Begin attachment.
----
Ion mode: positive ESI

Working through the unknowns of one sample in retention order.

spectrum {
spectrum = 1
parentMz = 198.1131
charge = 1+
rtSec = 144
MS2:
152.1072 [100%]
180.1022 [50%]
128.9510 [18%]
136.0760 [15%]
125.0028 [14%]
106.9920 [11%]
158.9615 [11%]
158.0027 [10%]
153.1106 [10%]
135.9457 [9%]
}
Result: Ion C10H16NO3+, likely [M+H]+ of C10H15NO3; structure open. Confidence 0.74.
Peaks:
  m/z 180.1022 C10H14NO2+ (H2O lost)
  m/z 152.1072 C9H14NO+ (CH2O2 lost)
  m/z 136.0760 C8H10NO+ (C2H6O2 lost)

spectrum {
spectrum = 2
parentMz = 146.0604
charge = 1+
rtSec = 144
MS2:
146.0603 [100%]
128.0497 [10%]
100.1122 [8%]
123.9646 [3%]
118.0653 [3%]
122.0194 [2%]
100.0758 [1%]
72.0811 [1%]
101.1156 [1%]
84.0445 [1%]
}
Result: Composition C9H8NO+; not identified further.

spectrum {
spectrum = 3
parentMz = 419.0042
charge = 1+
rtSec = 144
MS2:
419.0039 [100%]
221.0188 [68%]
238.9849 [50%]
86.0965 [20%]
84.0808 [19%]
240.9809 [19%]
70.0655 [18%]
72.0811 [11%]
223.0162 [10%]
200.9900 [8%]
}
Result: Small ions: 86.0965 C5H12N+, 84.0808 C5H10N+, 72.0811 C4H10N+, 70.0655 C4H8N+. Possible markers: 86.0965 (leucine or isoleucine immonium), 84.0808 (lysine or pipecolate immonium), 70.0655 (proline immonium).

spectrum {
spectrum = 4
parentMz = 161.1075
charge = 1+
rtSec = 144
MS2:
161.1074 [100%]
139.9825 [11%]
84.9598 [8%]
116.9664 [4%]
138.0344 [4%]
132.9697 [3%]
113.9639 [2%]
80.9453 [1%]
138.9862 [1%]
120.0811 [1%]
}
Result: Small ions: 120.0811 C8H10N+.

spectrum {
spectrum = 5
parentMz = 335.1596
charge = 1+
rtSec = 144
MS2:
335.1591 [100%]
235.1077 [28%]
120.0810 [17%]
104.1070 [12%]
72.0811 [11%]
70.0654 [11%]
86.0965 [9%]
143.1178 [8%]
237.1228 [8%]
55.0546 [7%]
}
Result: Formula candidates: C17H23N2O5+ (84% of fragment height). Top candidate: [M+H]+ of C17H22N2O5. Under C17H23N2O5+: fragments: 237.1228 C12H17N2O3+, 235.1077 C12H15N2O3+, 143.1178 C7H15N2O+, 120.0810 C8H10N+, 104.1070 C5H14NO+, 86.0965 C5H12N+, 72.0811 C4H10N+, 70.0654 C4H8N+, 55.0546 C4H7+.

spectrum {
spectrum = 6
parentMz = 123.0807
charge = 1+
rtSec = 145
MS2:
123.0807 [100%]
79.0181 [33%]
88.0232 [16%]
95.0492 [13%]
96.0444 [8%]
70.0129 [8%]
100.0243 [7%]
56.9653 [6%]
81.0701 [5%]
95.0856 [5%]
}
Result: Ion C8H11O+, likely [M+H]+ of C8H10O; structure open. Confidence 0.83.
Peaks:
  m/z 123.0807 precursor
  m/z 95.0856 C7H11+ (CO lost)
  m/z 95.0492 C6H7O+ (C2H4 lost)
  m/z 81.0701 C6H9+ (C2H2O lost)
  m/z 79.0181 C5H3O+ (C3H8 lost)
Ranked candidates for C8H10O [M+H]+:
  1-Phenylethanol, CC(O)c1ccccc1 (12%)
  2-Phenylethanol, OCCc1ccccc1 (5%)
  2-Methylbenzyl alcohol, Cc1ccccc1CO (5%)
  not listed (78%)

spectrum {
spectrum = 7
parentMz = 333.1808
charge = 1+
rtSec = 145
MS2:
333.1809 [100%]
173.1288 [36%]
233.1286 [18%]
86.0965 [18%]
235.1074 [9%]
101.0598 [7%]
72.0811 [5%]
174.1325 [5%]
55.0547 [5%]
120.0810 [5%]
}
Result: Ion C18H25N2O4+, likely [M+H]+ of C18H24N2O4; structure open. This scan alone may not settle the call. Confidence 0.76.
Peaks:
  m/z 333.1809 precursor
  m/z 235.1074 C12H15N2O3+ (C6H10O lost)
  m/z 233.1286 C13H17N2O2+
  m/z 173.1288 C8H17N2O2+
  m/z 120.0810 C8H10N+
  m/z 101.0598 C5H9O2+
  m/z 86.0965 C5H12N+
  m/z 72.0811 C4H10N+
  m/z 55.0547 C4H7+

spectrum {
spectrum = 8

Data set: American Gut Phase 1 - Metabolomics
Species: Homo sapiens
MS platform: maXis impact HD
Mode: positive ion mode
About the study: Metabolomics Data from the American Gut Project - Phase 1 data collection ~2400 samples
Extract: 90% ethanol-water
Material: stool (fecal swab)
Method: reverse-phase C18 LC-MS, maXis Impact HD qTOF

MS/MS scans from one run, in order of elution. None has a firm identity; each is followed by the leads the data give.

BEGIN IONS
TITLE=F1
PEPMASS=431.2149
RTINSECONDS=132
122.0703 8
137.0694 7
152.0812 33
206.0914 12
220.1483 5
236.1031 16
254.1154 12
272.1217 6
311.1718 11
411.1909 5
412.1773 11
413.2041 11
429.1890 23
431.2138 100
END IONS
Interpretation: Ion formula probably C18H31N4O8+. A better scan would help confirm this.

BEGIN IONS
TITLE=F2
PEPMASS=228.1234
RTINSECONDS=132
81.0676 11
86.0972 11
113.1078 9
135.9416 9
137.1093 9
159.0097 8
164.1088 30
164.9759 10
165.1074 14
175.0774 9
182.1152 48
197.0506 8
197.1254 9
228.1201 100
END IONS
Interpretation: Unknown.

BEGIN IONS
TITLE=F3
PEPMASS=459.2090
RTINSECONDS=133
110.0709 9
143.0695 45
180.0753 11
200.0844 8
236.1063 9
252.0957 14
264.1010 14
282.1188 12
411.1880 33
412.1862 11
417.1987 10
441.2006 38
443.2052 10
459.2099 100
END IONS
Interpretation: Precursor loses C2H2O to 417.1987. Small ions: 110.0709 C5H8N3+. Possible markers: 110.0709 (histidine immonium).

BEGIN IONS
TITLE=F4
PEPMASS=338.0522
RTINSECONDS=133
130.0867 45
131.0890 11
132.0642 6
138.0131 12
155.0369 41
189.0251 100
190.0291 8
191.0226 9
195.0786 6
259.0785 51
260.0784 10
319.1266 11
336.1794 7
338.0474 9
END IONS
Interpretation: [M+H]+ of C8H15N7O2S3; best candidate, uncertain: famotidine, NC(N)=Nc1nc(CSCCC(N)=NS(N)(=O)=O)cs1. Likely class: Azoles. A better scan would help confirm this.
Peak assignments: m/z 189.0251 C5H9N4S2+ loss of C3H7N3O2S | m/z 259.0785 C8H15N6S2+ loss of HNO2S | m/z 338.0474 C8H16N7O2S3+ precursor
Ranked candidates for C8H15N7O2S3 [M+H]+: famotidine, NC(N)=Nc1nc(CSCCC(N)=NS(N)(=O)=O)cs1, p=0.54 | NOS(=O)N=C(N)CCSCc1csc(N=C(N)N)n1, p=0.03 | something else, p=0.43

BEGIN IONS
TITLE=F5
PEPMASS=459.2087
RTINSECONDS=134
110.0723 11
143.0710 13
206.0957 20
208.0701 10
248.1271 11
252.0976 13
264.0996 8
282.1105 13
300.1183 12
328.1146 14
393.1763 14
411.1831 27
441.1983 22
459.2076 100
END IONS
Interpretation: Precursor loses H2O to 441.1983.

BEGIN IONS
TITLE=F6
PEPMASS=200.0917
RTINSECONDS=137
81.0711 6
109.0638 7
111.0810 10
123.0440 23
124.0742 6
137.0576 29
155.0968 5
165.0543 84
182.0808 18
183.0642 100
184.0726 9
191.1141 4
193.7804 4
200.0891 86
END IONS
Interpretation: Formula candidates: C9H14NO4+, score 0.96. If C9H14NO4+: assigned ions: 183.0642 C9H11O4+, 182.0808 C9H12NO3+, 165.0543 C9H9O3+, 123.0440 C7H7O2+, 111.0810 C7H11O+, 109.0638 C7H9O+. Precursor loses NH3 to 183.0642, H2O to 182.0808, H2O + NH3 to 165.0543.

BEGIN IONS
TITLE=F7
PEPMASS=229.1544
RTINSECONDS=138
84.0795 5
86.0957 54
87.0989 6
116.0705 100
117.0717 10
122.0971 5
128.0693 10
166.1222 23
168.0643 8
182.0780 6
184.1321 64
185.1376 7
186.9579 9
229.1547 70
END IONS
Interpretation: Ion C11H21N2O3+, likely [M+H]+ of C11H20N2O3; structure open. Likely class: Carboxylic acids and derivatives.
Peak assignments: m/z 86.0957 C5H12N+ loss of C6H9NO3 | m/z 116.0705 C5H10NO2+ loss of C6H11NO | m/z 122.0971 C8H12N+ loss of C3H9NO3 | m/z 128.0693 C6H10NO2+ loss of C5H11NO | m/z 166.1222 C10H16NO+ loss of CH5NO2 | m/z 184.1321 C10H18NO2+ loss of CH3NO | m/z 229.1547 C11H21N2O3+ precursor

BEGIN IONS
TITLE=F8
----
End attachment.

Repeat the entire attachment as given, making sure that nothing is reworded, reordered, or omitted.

Ion mode: positive ESI

Working through the unknowns of one sample in retention order.

spectrum {
spectrum = 1
parentMz = 198.1131
charge = 1+
rtSec = 144
MS2:
152.1072 [100%]
180.1022 [50%]
128.9510 [18%]
136.0760 [15%]
125.0028 [14%]
106.9920 [11%]
158.9615 [11%]
158.0027 [10%]
153.1106 [10%]
135.9457 [9%]
}
Result: Ion C10H16NO3+, likely [M+H]+ of C10H15NO3; structure open. Confidence 0.74.
Peaks:
  m/z 180.1022 C10H14NO2+ (H2O lost)
  m/z 152.1072 C9H14NO+ (CH2O2 lost)
  m/z 136.0760 C8H10NO+ (C2H6O2 lost)

spectrum {
spectrum = 2
parentMz = 146.0604
charge = 1+
rtSec = 144
MS2:
146.0603 [100%]
128.0497 [10%]
100.1122 [8%]
123.9646 [3%]
118.0653 [3%]
122.0194 [2%]
100.0758 [1%]
72.0811 [1%]
101.1156 [1%]
84.0445 [1%]
}
Result: Composition C9H8NO+; not identified further.

spectrum {
spectrum = 3
parentMz = 419.0042
charge = 1+
rtSec = 144
MS2:
419.0039 [100%]
221.0188 [68%]
238.9849 [50%]
86.0965 [20%]
84.0808 [19%]
240.9809 [19%]
70.0655 [18%]
72.0811 [11%]
223.0162 [10%]
200.9900 [8%]
}
Result: Small ions: 86.0965 C5H12N+, 84.0808 C5H10N+, 72.0811 C4H10N+, 70.0655 C4H8N+. Possible markers: 86.0965 (leucine or isoleucine immonium), 84.0808 (lysine or pipecolate immonium), 70.0655 (proline immonium).

spectrum {
spectrum = 4
parentMz = 161.1075
charge = 1+
rtSec = 144
MS2:
161.1074 [100%]
139.9825 [11%]
84.9598 [8%]
116.9664 [4%]
138.0344 [4%]
132.9697 [3%]
113.9639 [2%]
80.9453 [1%]
138.9862 [1%]
120.0811 [1%]
}
Result: Small ions: 120.0811 C8H10N+.

spectrum {
spectrum = 5
parentMz = 335.1596
charge = 1+
rtSec = 144
MS2:
335.1591 [100%]
235.1077 [28%]
120.0810 [17%]
104.1070 [12%]
72.0811 [11%]
70.0654 [11%]
86.0965 [9%]
143.1178 [8%]
237.1228 [8%]
55.0546 [7%]
}
Result: Formula candidates: C17H23N2O5+ (84% of fragment height). Top candidate: [M+H]+ of C17H22N2O5. Under C17H23N2O5+: fragments: 237.1228 C12H17N2O3+, 235.1077 C12H15N2O3+, 143.1178 C7H15N2O+, 120.0810 C8H10N+, 104.1070 C5H14NO+, 86.0965 C5H12N+, 72.0811 C4H10N+, 70.0654 C4H8N+, 55.0546 C4H7+.

spectrum {
spectrum = 6
parentMz = 123.0807
charge = 1+
rtSec = 145
MS2:
123.0807 [100%]
79.0181 [33%]
88.0232 [16%]
95.0492 [13%]
96.0444 [8%]
70.0129 [8%]
100.0243 [7%]
56.9653 [6%]
81.0701 [5%]
95.0856 [5%]
}
Result: Ion C8H11O+, likely [M+H]+ of C8H10O; structure open. Confidence 0.83.
Peaks:
  m/z 123.0807 precursor
  m/z 95.0856 C7H11+ (CO lost)
  m/z 95.0492 C6H7O+ (C2H4 lost)
  m/z 81.0701 C6H9+ (C2H2O lost)
  m/z 79.0181 C5H3O+ (C3H8 lost)
Ranked candidates for C8H10O [M+H]+:
  1-Phenylethanol, CC(O)c1ccccc1 (12%)
  2-Phenylethanol, OCCc1ccccc1 (5%)
  2-Methylbenzyl alcohol, Cc1ccccc1CO (5%)
  not listed (78%)

spectrum {
spectrum = 7
parentMz = 333.1808
charge = 1+
rtSec = 145
MS2:
333.1809 [100%]
173.1288 [36%]
233.1286 [18%]
86.0965 [18%]
235.1074 [9%]
101.0598 [7%]
72.0811 [5%]
174.1325 [5%]
55.0547 [5%]
120.0810 [5%]
}
Result: Ion C18H25N2O4+, likely [M+H]+ of C18H24N2O4; structure open. This scan alone may not settle the call. Confidence 0.76.
Peaks:
  m/z 333.1809 precursor
  m/z 235.1074 C12H15N2O3+ (C6H10O lost)
  m/z 233.1286 C13H17N2O2+
  m/z 173.1288 C8H17N2O2+
  m/z 120.0810 C8H10N+
  m/z 101.0598 C5H9O2+
  m/z 86.0965 C5H12N+
  m/z 72.0811 C4H10N+
  m/z 55.0547 C4H7+

spectrum {
spectrum = 8

Data set: American Gut Phase 1 - Metabolomics
Species: Homo sapiens
MS platform: maXis impact HD
Mode: positive ion mode
About the study: Metabolomics Data from the American Gut Project - Phase 1 data collection ~2400 samples
Extract: 90% ethanol-water
Material: stool (fecal swab)
Method: reverse-phase C18 LC-MS, maXis Impact HD qTOF

MS/MS scans from one run, in order of elution. None has a firm identity; each is followed by the leads the data give.

BEGIN IONS
TITLE=F1
PEPMASS=431.2149
RTINSECONDS=132
122.0703 8
137.0694 7
152.0812 33
206.0914 12
220.1483 5
236.1031 16
254.1154 12
272.1217 6
311.1718 11
411.1909 5
412.1773 11
413.2041 11
429.1890 23
431.2138 100
END IONS
Interpretation: Ion formula probably C18H31N4O8+. A better scan would help confirm this.

BEGIN IONS
TITLE=F2
PEPMASS=228.1234
RTINSECONDS=132
81.0676 11
86.0972 11
113.1078 9
135.9416 9
137.1093 9
159.0097 8
164.1088 30
164.9759 10
165.1074 14
175.0774 9
182.1152 48
197.0506 8
197.1254 9
228.1201 100
END IONS
Interpretation: Unknown.

BEGIN IONS
TITLE=F3
PEPMASS=459.2090
RTINSECONDS=133
110.0709 9
143.0695 45
180.0753 11
200.0844 8
236.1063 9
252.0957 14
264.1010 14
282.1188 12
411.1880 33
412.1862 11
417.1987 10
441.2006 38
443.2052 10
459.2099 100
END IONS
Interpretation: Precursor loses C2H2O to 417.1987. Small ions: 110.0709 C5H8N3+. Possible markers: 110.0709 (histidine immonium).

BEGIN IONS
TITLE=F4
PEPMASS=338.0522
RTINSECONDS=133
130.0867 45
131.0890 11
132.0642 6
138.0131 12
155.0369 41
189.0251 100
190.0291 8
191.0226 9
195.0786 6
259.0785 51
260.0784 10
319.1266 11
336.1794 7
338.0474 9
END IONS
Interpretation: [M+H]+ of C8H15N7O2S3; best candidate, uncertain: famotidine, NC(N)=Nc1nc(CSCCC(N)=NS(N)(=O)=O)cs1. Likely class: Azoles. A better scan would help confirm this.
Peak assignments: m/z 189.0251 C5H9N4S2+ loss of C3H7N3O2S | m/z 259.0785 C8H15N6S2+ loss of HNO2S | m/z 338.0474 C8H16N7O2S3+ precursor
Ranked candidates for C8H15N7O2S3 [M+H]+: famotidine, NC(N)=Nc1nc(CSCCC(N)=NS(N)(=O)=O)cs1, p=0.54 | NOS(=O)N=C(N)CCSCc1csc(N=C(N)N)n1, p=0.03 | something else, p=0.43

BEGIN IONS
TITLE=F5
PEPMASS=459.2087
RTINSECONDS=134
110.0723 11
143.0710 13
206.0957 20
208.0701 10
248.1271 11
252.0976 13
264.0996 8
282.1105 13
300.1183 12
328.1146 14
393.1763 14
411.1831 27
441.1983 22
459.2076 100
END IONS
Interpretation: Precursor loses H2O to 441.1983.

BEGIN IONS
TITLE=F6
PEPMASS=200.0917
RTINSECONDS=137
81.0711 6
109.0638 7
111.0810 10
123.0440 23
124.0742 6
137.0576 29
155.0968 5
165.0543 84
182.0808 18
183.0642 100
184.0726 9
191.1141 4
193.7804 4
200.0891 86
END IONS
Interpretation: Formula candidates: C9H14NO4+, score 0.96. If C9H14NO4+: assigned ions: 183.0642 C9H11O4+, 182.0808 C9H12NO3+, 165.0543 C9H9O3+, 123.0440 C7H7O2+, 111.0810 C7H11O+, 109.0638 C7H9O+. Precursor loses NH3 to 183.0642, H2O to 182.0808, H2O + NH3 to 165.0543.

BEGIN IONS
TITLE=F7
PEPMASS=229.1544
RTINSECONDS=138
84.0795 5
86.0957 54
87.0989 6
116.0705 100
117.0717 10
122.0971 5
128.0693 10
166.1222 23
168.0643 8
182.0780 6
184.1321 64
185.1376 7
186.9579 9
229.1547 70
END IONS
Interpretation: Ion C11H21N2O3+, likely [M+H]+ of C11H20N2O3; structure open. Likely class: Carboxylic acids and derivatives.
Peak assignments: m/z 86.0957 C5H12N+ loss of C6H9NO3 | m/z 116.0705 C5H10NO2+ loss of C6H11NO | m/z 122.0971 C8H12N+ loss of C3H9NO3 | m/z 128.0693 C6H10NO2+ loss of C5H11NO | m/z 166.1222 C10H16NO+ loss of CH5NO2 | m/z 184.1321 C10H18NO2+ loss of CH3NO | m/z 229.1547 C11H21N2O3+ precursor

BEGIN IONS
TITLE=F8